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The Tsene-rene: Hasidic Versions

02 November 2021, 6:00 pm–7:30 pm

'Hasidic Yiddish' graphic

Arguably the most popular work in the history of Yiddish literature, the Tsene-rene has been reprinted 273 times since its first appearance in the early 1600s. Lecture with Avi Blitz, Indiana University

This event is free.

Event Information

Open to

All | UCL staff | UCL students | UCL alumni

Availability

Yes

Cost

Free

Organiser

UCL Hasidic Yiddish

Location

ONLINE
Gower Street
London
WC1E 6BT

Booking will open in August 2021

Ada Rapoport-Albert Seminar Series in Hasidic Yiddish

Arguably the most popular work in the history of Yiddish literature, the Tsene-rene has been reprinted, in Yiddish and in translation, 273 times since its first appearance in the early 1600s. The text remained more or less pristine until the advent of the nineteenth century when the center of Yiddish printing moved from western to eastern Europe. At that time, the Tsene-rene underwent various editorial alterations.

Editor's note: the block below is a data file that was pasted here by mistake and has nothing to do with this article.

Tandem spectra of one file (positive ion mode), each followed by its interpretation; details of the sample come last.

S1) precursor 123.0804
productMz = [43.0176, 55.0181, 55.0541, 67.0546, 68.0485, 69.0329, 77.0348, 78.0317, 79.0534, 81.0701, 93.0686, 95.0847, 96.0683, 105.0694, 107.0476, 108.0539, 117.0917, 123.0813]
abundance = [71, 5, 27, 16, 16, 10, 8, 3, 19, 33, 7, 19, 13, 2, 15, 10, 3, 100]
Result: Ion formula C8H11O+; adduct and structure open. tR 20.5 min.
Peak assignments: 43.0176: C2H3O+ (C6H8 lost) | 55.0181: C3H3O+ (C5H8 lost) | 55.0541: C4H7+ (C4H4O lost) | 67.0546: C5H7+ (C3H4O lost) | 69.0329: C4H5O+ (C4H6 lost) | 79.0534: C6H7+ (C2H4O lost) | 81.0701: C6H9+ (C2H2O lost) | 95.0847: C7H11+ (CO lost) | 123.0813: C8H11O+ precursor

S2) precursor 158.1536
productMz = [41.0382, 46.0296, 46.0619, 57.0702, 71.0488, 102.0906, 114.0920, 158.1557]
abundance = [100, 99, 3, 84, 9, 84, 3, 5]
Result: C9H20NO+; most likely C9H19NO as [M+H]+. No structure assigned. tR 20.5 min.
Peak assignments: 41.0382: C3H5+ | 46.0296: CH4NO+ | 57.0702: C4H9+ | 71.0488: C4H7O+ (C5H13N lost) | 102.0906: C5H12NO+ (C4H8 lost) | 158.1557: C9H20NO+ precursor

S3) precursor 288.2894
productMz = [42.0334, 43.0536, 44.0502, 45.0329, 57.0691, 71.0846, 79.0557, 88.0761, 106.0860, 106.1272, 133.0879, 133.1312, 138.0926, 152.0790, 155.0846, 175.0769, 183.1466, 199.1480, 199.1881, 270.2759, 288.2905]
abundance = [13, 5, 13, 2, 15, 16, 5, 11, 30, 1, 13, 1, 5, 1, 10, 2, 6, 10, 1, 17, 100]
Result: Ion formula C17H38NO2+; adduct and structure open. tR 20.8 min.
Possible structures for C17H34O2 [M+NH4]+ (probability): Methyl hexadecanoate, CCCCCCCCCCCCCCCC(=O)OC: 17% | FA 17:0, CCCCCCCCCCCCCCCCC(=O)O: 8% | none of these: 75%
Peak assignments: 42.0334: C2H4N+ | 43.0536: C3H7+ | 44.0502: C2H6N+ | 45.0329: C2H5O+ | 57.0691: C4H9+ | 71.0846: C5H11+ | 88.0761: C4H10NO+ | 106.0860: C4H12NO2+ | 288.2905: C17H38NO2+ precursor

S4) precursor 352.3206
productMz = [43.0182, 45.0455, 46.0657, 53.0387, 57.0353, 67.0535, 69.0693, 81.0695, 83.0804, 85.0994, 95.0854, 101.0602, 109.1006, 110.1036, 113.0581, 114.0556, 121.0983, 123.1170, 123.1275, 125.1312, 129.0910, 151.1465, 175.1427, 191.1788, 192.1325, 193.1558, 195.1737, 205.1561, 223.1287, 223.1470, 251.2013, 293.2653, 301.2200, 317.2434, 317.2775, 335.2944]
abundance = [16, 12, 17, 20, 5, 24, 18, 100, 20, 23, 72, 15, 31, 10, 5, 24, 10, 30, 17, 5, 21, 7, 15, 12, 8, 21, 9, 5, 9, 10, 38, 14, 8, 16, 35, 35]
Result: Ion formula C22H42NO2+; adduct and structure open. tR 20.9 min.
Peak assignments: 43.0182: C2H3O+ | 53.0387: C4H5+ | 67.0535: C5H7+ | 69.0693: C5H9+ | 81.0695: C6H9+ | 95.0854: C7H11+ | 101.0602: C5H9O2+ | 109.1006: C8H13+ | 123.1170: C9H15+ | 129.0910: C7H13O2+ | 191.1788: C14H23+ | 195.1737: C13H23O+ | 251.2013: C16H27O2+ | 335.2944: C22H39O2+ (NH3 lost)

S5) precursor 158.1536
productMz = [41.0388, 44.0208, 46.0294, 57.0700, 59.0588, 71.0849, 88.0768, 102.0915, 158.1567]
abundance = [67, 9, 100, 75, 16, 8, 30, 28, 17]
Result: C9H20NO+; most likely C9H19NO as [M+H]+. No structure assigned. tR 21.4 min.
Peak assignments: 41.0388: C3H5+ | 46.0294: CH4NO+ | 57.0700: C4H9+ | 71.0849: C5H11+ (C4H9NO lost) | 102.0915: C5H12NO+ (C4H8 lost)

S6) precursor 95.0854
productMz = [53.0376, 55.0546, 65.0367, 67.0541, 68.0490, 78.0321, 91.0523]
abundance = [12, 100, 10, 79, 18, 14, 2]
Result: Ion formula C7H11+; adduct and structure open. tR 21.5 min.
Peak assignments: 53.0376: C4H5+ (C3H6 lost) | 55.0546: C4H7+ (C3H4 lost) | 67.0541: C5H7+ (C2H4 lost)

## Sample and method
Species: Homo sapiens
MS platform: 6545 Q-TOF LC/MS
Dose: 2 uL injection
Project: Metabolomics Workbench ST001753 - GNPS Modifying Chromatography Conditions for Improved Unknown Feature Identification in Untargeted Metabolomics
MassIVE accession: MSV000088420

Chone Shmeruk identifies three particularly interesting editions of the text from the early-nineteenth century, maskilic, misnagdic, and Hasidic versions that reflect the fragmentation of Jewish life and thought in the era. Morris Faierstein is critical of Shmeruk’s study, however, which he says focuses too much on linguistic alterations to the Tsene-rene in the nineteenth century and fails to delve into changes made to the content of the work.

This paper will pick up where Shmeruk left off. It will compare the 1711 Amsterdam edition of the Tsene- rene with other versions, primarily the 1819 Sudilkov edition, which Shmeruk identifies as Hasidic, and twentieth- and twenty-first century editions published in centers of Hasidic life such as Brooklyn. Offering a close reading of one parasha in different editions, this talk will explore the Tsene-rene’s encounter with Hasidism. It will look at the way later versions of the text emphasize aspects of the Tsene-rene that speak to Hasidic concerns—spirituality, mysticism, and the role of the individual in the tikun of the cosmos.

Finally, the talk will address the educational function of the Tsene-rene in Hasidic circles today.

 

About the Speaker

Avi Blitz

at Indiana University